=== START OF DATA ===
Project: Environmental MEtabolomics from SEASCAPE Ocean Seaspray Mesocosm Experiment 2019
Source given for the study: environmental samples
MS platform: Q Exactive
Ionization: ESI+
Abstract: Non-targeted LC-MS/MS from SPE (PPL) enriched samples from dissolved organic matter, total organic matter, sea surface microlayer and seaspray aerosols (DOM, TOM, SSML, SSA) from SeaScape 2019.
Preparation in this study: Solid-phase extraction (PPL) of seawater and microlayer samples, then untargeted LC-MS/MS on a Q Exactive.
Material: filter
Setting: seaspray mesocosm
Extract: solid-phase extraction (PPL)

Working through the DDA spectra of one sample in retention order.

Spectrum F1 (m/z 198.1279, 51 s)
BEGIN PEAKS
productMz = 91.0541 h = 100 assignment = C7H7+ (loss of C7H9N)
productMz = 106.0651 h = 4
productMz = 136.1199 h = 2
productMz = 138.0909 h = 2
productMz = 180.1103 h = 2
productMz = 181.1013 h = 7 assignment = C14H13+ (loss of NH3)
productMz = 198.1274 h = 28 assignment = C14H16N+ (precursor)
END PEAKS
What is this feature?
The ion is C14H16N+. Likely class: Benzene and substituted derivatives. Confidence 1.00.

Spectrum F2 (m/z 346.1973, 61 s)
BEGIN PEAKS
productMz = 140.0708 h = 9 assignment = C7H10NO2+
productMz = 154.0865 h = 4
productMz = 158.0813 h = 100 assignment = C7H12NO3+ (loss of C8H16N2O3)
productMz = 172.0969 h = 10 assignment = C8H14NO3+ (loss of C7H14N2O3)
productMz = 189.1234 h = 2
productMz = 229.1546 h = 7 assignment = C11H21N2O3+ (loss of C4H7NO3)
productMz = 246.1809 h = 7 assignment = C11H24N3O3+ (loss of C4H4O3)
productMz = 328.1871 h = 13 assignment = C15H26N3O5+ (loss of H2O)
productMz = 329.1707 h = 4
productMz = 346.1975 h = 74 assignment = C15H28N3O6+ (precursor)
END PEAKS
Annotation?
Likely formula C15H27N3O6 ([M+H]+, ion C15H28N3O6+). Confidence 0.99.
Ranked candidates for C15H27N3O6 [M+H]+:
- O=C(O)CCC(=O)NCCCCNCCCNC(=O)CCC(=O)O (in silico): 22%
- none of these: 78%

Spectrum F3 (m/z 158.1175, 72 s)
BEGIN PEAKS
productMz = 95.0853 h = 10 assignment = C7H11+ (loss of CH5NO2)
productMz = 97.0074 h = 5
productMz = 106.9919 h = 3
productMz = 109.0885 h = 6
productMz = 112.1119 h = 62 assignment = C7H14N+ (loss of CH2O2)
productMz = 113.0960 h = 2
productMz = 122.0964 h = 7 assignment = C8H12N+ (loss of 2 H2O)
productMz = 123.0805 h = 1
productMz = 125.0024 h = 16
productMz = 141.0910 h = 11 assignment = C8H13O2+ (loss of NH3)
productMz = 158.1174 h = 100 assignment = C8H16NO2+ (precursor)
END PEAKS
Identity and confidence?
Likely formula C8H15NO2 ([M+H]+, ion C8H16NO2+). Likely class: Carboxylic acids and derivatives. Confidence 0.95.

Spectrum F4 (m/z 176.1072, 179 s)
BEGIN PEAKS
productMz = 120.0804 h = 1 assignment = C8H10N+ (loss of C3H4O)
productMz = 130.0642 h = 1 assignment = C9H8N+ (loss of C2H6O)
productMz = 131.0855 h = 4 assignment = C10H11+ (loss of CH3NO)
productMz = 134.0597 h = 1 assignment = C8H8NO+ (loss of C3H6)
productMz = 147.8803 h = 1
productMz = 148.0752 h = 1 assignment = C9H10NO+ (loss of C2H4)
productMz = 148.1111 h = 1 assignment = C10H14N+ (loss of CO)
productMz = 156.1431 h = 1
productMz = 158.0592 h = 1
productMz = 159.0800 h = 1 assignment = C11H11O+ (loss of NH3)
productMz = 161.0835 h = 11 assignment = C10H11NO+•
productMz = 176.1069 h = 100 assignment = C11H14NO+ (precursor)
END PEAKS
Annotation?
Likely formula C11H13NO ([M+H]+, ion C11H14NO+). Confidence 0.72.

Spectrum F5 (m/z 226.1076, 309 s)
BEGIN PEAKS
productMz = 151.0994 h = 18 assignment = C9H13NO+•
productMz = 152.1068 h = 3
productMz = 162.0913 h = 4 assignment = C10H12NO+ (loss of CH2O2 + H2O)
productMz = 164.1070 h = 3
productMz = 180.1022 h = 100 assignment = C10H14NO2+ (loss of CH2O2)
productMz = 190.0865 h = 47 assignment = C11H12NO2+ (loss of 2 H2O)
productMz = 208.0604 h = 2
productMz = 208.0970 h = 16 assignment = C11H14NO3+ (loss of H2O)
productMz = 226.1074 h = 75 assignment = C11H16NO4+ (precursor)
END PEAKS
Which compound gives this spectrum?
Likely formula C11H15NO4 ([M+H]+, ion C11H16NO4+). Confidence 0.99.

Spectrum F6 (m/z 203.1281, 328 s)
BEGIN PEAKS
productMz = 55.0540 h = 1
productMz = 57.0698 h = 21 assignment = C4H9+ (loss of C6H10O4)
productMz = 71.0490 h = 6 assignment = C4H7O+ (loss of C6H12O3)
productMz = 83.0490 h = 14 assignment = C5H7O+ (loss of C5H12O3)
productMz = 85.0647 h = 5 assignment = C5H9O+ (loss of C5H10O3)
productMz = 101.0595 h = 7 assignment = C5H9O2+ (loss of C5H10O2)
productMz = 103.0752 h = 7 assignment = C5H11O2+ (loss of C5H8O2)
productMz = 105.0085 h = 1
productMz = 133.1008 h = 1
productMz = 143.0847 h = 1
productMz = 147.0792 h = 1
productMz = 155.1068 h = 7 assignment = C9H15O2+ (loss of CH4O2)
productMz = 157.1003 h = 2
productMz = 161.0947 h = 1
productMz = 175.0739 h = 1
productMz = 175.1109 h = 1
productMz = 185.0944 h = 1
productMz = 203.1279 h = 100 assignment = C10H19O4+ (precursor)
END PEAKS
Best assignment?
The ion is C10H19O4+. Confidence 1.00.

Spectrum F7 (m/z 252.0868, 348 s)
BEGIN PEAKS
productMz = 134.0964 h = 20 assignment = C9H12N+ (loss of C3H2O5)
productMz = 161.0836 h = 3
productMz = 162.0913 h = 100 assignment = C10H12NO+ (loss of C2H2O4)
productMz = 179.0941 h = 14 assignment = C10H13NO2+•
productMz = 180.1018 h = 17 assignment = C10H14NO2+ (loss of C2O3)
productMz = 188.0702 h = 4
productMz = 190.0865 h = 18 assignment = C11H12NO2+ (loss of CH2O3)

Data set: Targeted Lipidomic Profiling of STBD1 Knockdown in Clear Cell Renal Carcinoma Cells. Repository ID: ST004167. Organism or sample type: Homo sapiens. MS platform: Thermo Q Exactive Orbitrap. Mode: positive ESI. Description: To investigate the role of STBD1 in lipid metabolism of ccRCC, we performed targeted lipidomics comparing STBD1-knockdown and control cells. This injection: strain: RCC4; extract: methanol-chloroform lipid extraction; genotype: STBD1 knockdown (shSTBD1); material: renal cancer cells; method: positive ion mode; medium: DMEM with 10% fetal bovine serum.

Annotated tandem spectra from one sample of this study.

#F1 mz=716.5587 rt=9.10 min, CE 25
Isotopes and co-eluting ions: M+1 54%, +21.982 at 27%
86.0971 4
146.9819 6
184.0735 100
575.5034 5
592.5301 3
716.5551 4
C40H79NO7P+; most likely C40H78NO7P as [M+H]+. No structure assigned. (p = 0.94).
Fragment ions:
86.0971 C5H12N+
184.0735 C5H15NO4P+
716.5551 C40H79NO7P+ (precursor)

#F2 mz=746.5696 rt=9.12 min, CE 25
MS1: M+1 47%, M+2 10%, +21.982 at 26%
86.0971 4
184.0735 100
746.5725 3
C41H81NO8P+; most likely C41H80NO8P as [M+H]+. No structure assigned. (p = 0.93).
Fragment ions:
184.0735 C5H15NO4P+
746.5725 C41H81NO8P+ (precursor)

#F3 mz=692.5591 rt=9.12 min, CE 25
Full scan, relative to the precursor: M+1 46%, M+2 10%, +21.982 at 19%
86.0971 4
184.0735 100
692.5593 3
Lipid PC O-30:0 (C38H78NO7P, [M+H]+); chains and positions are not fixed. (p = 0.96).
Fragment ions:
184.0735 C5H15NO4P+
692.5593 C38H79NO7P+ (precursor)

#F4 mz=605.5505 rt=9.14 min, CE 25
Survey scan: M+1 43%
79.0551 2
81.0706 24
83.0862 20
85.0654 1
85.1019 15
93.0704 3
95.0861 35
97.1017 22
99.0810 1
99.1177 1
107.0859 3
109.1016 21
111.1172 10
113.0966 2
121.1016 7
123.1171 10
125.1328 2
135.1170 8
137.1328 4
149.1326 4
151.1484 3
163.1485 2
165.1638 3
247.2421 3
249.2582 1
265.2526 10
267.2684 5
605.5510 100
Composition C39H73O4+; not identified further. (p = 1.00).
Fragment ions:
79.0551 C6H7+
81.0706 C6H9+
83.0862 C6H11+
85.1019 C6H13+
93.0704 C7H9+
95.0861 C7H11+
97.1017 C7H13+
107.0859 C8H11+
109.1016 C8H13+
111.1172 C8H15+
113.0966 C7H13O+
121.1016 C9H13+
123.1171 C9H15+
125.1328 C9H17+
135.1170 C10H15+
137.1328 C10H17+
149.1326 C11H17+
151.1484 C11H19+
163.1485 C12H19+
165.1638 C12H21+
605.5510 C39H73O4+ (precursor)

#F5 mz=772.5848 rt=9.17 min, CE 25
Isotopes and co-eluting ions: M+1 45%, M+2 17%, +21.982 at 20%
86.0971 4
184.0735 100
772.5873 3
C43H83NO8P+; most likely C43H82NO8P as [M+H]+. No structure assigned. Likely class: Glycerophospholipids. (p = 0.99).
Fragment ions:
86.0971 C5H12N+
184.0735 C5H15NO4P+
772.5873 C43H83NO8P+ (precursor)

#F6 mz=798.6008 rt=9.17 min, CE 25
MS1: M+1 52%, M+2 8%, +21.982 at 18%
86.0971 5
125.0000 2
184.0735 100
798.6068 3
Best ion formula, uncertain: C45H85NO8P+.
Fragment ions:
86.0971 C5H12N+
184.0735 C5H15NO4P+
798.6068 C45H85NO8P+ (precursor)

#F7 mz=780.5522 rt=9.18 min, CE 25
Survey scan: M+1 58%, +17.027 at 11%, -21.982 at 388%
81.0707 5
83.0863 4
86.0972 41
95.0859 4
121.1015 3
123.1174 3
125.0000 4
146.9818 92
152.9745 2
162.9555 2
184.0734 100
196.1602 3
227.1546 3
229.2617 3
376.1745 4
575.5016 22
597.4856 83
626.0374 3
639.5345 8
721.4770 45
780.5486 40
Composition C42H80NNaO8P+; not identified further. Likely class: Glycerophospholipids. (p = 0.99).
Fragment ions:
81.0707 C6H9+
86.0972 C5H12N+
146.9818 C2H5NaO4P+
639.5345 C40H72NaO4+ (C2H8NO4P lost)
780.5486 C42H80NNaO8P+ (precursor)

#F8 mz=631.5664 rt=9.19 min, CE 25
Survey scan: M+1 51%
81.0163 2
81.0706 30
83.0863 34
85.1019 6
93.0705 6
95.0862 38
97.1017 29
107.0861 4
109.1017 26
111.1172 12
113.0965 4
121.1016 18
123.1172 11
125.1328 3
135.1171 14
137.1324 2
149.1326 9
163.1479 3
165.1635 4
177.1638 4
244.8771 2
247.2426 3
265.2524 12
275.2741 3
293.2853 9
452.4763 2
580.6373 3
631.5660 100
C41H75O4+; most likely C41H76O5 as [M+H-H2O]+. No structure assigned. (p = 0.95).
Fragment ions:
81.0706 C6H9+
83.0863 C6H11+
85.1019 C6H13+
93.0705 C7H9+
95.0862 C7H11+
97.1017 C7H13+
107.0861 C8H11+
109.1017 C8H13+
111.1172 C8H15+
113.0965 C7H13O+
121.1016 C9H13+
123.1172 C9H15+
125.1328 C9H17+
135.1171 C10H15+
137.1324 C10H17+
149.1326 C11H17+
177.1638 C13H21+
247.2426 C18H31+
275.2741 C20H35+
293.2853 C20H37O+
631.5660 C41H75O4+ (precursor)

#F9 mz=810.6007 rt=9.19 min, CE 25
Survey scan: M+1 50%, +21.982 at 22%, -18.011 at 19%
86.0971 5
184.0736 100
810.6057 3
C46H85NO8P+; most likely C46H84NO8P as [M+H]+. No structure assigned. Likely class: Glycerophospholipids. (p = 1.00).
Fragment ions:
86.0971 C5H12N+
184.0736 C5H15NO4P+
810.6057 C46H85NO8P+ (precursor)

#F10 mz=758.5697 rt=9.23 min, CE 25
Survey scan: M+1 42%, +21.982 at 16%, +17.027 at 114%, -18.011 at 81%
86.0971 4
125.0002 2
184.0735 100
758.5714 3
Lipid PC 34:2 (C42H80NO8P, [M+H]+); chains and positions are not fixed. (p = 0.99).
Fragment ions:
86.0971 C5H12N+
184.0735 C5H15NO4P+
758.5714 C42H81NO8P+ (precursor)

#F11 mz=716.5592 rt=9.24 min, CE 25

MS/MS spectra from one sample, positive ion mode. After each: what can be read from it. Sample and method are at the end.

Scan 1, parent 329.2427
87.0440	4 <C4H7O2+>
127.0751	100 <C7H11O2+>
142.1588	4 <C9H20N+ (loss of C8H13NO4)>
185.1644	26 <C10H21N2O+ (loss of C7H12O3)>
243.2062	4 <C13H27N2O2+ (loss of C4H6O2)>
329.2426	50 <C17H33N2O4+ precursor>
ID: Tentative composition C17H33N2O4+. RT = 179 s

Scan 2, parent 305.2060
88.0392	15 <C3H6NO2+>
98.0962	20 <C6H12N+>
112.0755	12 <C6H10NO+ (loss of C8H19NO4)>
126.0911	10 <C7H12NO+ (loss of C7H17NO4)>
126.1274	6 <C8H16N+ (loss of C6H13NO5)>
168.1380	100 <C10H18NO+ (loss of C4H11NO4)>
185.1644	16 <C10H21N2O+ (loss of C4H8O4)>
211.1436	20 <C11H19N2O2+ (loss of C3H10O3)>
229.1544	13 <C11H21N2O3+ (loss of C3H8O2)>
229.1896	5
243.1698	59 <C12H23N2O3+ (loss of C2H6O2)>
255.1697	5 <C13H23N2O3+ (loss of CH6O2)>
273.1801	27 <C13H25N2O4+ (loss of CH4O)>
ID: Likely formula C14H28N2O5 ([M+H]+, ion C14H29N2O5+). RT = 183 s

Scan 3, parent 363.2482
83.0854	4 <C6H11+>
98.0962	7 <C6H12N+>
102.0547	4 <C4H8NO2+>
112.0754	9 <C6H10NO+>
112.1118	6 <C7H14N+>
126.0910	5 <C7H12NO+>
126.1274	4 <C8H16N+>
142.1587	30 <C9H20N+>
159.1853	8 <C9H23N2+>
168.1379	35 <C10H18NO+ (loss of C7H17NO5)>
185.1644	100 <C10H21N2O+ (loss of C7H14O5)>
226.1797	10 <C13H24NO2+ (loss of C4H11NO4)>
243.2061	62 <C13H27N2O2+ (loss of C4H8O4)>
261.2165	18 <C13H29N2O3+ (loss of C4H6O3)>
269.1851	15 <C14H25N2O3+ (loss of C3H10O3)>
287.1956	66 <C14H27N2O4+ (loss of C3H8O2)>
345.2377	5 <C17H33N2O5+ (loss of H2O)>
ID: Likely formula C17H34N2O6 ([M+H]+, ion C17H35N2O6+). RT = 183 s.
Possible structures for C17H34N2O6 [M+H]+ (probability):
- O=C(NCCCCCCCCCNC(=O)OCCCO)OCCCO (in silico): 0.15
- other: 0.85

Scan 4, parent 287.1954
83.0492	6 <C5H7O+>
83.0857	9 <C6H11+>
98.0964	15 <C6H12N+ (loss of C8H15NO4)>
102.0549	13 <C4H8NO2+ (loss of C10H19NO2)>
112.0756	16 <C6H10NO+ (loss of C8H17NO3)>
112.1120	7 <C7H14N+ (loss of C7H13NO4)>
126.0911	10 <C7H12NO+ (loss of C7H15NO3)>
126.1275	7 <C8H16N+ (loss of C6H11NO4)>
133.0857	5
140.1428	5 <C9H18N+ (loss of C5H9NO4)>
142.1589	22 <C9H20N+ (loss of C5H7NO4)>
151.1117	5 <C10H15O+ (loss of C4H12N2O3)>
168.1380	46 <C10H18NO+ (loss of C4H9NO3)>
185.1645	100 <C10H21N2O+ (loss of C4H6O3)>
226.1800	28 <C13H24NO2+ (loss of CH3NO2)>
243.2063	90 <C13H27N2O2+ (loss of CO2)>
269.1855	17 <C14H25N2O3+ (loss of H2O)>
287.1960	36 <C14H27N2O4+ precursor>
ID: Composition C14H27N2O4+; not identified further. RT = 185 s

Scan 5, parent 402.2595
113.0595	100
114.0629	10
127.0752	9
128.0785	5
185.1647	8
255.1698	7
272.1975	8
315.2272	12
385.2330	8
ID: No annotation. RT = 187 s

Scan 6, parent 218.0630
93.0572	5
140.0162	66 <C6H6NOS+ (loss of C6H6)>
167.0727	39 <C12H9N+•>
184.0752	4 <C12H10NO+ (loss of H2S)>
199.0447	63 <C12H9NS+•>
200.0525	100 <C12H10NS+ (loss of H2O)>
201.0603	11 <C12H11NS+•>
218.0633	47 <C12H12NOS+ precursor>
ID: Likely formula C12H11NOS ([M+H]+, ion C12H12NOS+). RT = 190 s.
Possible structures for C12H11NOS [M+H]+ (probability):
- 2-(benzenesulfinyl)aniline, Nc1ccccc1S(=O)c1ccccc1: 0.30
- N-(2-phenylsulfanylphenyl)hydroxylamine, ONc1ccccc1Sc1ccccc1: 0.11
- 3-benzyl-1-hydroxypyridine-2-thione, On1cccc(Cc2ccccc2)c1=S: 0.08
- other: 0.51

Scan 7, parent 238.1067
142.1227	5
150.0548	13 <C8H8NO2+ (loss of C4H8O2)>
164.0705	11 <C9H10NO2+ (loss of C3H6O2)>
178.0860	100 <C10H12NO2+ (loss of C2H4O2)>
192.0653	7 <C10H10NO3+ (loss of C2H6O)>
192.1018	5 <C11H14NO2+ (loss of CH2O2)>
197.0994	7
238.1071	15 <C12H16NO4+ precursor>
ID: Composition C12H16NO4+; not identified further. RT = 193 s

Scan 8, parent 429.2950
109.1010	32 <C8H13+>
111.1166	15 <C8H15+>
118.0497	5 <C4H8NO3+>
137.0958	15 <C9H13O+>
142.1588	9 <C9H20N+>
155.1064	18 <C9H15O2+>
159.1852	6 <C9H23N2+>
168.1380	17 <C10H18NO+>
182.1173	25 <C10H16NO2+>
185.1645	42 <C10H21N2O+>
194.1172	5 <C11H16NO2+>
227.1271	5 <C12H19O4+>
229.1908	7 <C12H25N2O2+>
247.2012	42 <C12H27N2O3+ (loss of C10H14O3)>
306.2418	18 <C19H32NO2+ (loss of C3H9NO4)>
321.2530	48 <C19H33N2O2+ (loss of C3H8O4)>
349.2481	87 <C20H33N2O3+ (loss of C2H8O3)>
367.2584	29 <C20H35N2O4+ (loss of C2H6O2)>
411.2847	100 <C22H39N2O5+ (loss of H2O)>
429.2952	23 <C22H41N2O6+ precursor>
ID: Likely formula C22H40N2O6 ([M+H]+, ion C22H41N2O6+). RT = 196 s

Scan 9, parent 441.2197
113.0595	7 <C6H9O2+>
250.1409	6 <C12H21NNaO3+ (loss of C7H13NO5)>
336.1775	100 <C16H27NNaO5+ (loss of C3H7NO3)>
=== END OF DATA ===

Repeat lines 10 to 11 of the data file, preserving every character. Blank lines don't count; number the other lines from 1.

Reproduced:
Working through the DDA spectra of one sample in retention order.

Spectrum F1 (m/z 198.1279, 51 s)